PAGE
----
A disused landfill site in South Buckinghamshire could be turned into playing fields and a community park to benefit the residents of Buckinghamshire.
It has been 28 years since the last landfill waste deliveries at Trenches Lane, in Wexham. Since then the site has been left to nature.
On Monday 18th December 2017 Buckinghamshire County Council’s Cabinet supported a proposal to breathe new life into the site by enhancing the landscape and creating self-sustaining community parkland.
John Chilver, Cabinet Member for Resources, said there was potential for the site to be restored, in discussion with residents, to provide a playing field and community park with additional planting and modern facilities.
At present, he said, concerned residents say that the 74-acre Trenches Lane site is a magnet for anti-social behaviour, fly-tipping and illegal encampments.
‘Quite frankly,‘ he said, ‘Trenches Lane is a significant nuisance to our residents and a maintenance liability for us, which is a costly burden on the taxpayer.‘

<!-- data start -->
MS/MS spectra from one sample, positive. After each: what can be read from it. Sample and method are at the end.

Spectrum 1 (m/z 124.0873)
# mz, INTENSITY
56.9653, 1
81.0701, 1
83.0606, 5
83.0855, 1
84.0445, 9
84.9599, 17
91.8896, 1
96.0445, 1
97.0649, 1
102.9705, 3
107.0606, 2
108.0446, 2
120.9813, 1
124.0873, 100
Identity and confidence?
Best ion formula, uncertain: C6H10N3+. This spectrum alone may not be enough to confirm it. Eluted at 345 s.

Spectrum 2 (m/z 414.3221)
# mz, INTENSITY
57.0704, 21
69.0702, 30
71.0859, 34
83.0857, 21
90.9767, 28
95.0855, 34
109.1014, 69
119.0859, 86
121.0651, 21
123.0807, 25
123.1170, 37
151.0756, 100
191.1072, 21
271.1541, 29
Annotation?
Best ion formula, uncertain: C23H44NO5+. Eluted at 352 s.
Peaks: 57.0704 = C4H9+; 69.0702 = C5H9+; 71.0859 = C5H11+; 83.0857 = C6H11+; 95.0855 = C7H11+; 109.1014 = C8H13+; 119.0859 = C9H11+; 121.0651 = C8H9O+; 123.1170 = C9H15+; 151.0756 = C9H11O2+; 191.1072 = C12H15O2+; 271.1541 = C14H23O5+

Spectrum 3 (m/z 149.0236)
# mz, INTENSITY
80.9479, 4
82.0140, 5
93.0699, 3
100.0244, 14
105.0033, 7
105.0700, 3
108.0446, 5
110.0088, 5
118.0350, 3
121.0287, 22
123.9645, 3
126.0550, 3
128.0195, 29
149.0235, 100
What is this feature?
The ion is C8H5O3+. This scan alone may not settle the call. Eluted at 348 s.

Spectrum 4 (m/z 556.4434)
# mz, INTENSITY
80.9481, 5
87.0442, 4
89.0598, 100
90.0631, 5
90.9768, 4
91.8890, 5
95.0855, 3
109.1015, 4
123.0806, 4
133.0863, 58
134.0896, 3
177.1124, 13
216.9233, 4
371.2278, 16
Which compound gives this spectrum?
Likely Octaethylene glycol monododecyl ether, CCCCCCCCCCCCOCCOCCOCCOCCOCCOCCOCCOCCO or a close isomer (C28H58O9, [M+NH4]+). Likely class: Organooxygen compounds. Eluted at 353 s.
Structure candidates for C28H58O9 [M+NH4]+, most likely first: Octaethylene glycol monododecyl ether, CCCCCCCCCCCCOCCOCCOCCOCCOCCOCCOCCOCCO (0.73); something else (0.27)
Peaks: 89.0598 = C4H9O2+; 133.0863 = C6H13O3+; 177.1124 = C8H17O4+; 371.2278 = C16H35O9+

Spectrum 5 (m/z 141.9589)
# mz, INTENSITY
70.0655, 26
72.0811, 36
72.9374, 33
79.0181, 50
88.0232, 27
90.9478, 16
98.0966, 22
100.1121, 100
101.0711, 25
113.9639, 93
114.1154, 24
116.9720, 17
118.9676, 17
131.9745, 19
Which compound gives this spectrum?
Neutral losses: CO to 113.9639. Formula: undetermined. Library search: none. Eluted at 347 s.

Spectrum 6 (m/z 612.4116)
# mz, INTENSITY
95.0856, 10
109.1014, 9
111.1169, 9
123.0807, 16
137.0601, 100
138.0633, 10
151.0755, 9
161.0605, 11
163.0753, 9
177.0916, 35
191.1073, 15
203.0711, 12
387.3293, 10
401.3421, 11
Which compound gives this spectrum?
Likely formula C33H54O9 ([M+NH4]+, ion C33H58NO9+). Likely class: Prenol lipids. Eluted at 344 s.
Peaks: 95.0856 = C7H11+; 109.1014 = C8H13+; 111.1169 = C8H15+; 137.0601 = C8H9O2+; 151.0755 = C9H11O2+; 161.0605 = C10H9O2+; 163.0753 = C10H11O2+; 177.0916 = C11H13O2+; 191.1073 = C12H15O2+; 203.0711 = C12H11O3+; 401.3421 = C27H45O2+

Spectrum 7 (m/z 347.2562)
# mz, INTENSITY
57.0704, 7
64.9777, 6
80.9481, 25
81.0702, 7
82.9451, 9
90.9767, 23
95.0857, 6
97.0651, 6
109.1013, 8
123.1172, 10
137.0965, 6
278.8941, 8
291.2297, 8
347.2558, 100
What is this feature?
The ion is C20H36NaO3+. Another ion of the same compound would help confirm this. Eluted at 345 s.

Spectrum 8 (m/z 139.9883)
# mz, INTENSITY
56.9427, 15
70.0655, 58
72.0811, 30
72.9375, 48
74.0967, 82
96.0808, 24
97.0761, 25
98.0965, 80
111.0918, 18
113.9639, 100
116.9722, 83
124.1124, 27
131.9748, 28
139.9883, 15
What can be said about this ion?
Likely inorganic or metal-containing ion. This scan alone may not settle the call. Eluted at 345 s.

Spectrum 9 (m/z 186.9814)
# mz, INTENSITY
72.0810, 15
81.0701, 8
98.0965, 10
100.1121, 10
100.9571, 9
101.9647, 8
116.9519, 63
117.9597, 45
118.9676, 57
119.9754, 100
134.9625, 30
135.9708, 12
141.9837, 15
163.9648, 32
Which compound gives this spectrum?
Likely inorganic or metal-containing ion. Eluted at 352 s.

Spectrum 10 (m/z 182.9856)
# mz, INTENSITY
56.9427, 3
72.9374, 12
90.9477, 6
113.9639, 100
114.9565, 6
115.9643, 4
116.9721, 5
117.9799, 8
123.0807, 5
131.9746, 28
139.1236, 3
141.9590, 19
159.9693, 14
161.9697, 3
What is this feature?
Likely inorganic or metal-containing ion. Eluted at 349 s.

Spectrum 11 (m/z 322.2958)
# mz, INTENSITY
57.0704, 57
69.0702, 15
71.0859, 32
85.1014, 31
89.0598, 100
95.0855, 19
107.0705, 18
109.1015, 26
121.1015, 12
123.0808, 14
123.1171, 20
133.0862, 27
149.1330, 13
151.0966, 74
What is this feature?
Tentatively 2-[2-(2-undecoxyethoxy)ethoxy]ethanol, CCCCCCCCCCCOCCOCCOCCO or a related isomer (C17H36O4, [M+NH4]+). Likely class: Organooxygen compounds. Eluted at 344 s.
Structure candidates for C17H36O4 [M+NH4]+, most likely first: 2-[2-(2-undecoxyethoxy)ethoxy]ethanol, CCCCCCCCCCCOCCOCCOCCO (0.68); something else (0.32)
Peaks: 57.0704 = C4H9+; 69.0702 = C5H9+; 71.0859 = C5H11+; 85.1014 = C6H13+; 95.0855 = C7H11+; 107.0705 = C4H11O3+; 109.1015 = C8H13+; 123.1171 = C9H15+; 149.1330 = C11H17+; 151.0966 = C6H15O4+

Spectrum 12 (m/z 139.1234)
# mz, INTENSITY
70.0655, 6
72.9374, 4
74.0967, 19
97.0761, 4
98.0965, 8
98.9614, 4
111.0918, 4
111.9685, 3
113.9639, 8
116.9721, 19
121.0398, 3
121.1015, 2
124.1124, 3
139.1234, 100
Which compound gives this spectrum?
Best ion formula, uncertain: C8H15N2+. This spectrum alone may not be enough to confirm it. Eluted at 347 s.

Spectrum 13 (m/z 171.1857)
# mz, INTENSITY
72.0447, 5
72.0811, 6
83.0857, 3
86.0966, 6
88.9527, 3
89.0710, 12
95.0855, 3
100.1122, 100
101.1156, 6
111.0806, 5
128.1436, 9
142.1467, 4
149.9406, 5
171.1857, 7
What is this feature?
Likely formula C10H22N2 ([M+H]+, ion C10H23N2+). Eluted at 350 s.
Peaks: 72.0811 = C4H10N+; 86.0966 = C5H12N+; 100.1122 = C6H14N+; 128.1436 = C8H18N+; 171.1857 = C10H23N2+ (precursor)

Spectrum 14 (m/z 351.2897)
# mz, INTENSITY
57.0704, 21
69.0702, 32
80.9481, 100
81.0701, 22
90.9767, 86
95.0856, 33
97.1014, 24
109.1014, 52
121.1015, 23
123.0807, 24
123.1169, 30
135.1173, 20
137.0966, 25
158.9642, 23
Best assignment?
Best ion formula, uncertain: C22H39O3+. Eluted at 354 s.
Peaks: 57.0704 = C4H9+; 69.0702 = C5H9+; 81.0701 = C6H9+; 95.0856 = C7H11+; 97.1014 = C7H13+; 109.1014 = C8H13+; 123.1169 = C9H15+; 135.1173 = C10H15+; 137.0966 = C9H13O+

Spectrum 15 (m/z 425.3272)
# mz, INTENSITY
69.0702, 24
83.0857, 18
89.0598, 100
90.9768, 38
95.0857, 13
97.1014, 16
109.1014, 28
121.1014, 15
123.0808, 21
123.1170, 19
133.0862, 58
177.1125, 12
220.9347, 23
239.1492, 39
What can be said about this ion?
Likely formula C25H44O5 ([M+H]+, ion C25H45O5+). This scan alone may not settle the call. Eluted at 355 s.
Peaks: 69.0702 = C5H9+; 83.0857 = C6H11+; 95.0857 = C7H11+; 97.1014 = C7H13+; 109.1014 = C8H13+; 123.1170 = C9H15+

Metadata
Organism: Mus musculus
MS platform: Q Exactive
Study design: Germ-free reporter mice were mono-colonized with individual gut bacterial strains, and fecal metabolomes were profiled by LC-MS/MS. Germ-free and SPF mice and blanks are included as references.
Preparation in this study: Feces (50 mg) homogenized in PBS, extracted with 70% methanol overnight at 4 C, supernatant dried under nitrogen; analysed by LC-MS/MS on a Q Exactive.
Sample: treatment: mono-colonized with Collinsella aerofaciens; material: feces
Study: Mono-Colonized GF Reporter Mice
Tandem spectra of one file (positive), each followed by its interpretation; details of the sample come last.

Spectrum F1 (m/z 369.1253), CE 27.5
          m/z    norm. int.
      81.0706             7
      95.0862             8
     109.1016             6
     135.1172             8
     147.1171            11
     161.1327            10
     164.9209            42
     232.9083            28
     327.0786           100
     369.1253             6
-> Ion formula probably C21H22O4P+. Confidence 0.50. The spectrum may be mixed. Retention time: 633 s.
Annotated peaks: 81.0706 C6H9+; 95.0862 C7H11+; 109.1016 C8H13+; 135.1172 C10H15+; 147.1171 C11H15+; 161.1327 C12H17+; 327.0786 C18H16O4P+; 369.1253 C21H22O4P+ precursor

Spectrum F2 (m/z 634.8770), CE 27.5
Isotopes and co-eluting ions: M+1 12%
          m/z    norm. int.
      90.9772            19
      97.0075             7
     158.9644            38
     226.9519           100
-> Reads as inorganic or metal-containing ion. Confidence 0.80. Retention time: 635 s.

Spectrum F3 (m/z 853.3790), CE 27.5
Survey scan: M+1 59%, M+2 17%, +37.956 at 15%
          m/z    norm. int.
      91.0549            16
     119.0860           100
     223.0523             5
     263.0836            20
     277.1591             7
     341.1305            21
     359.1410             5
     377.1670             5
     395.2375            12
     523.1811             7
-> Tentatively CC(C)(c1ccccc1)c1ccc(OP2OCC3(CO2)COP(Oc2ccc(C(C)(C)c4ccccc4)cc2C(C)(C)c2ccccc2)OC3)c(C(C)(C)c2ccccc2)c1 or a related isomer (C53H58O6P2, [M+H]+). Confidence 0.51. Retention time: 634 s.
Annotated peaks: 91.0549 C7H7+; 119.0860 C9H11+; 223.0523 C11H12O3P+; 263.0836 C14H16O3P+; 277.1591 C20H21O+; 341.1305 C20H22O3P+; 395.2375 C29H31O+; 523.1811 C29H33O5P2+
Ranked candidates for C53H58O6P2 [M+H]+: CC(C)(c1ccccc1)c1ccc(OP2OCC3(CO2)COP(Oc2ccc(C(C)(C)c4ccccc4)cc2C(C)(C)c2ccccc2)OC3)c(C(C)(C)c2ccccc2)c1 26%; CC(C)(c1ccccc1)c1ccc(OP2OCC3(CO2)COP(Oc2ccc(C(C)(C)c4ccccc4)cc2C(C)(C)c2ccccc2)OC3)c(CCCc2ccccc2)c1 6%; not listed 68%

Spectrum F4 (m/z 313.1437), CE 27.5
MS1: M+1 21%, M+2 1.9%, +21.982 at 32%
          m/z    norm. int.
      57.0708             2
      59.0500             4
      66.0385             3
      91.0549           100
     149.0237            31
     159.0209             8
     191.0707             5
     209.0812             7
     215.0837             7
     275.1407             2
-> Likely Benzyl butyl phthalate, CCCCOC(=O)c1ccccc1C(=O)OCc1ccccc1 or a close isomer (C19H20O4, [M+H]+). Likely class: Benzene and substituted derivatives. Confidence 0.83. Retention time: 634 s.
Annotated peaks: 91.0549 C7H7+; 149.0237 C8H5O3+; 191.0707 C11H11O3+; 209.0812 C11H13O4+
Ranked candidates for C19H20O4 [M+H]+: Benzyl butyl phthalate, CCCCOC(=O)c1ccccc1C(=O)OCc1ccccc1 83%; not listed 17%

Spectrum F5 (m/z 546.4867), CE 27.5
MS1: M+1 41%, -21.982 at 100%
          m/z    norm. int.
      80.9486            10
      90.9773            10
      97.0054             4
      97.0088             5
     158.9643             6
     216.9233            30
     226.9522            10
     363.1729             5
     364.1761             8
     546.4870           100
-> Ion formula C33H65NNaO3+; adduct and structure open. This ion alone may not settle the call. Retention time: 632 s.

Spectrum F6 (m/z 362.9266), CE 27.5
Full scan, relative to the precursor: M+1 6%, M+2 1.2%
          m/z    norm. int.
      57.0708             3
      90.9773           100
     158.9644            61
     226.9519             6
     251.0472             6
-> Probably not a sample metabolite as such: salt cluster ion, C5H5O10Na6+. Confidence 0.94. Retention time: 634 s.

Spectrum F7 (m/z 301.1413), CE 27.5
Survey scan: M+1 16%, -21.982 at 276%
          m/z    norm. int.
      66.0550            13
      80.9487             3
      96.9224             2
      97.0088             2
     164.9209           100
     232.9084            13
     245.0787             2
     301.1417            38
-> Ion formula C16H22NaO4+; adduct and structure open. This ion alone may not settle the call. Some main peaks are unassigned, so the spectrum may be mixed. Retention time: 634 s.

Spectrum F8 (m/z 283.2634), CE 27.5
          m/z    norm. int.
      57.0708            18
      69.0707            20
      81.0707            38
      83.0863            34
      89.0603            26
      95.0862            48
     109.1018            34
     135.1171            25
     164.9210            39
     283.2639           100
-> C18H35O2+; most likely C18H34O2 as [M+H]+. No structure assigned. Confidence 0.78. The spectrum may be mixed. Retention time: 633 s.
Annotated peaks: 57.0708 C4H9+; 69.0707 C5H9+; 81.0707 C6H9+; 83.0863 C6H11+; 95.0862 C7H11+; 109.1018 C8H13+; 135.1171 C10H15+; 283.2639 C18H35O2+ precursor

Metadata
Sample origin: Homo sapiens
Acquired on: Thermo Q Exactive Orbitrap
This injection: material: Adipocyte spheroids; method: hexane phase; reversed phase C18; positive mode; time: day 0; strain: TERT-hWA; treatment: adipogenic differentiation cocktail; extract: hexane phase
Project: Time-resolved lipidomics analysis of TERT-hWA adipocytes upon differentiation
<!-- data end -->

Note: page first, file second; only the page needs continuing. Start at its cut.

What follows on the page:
Restoration, he said, would not only provide residents with an improved environment, it would also allow the County Council, which has now lost all Government Revenue Support, to better use the land it owns to generate an income to support vital services.
Subject to planning consent, restoration would involve landscaping by a contractor using inert spoil imported by rail to a nearby siding, then dispersed on to the site.
It would cost the taxpayer nothing, he said, as the appointed contractor would bear all the restoration costs, and pay spoil importing fees to the County Council.
‘Before the project can commence, it will be subject to the stringent planning process for approval with full public consultation,‘ said John. ‘Residents will be fully consulted as part of the planning process.
The restored site could be an important public amenity offering recreational and wildlife study opportunities not just for the benefit of immediate residents but also the wider area of southern Buckinghamshire.‘
Once a preferred contractor was appointed by the County Council, he said, would have a year to consult with the community, carry out surveys and create a design at its own cost.
If planning approval was granted, the contractor would be given a six-year lease to complete the restoration scheme and then hand it back to the Council.
During that time a Council Project Board would closely monitor progress, ensure the community was consulted, and make sure the contractor stuck rigidly to the terms of the lease.
John said: ‘We not only have a duty to our taxpayers to manage our property assets and ensure those that are under-used are no longer subsidised, but also to see how they can be better used for the benefit of local residents. I believe this restoration project will do just that.‘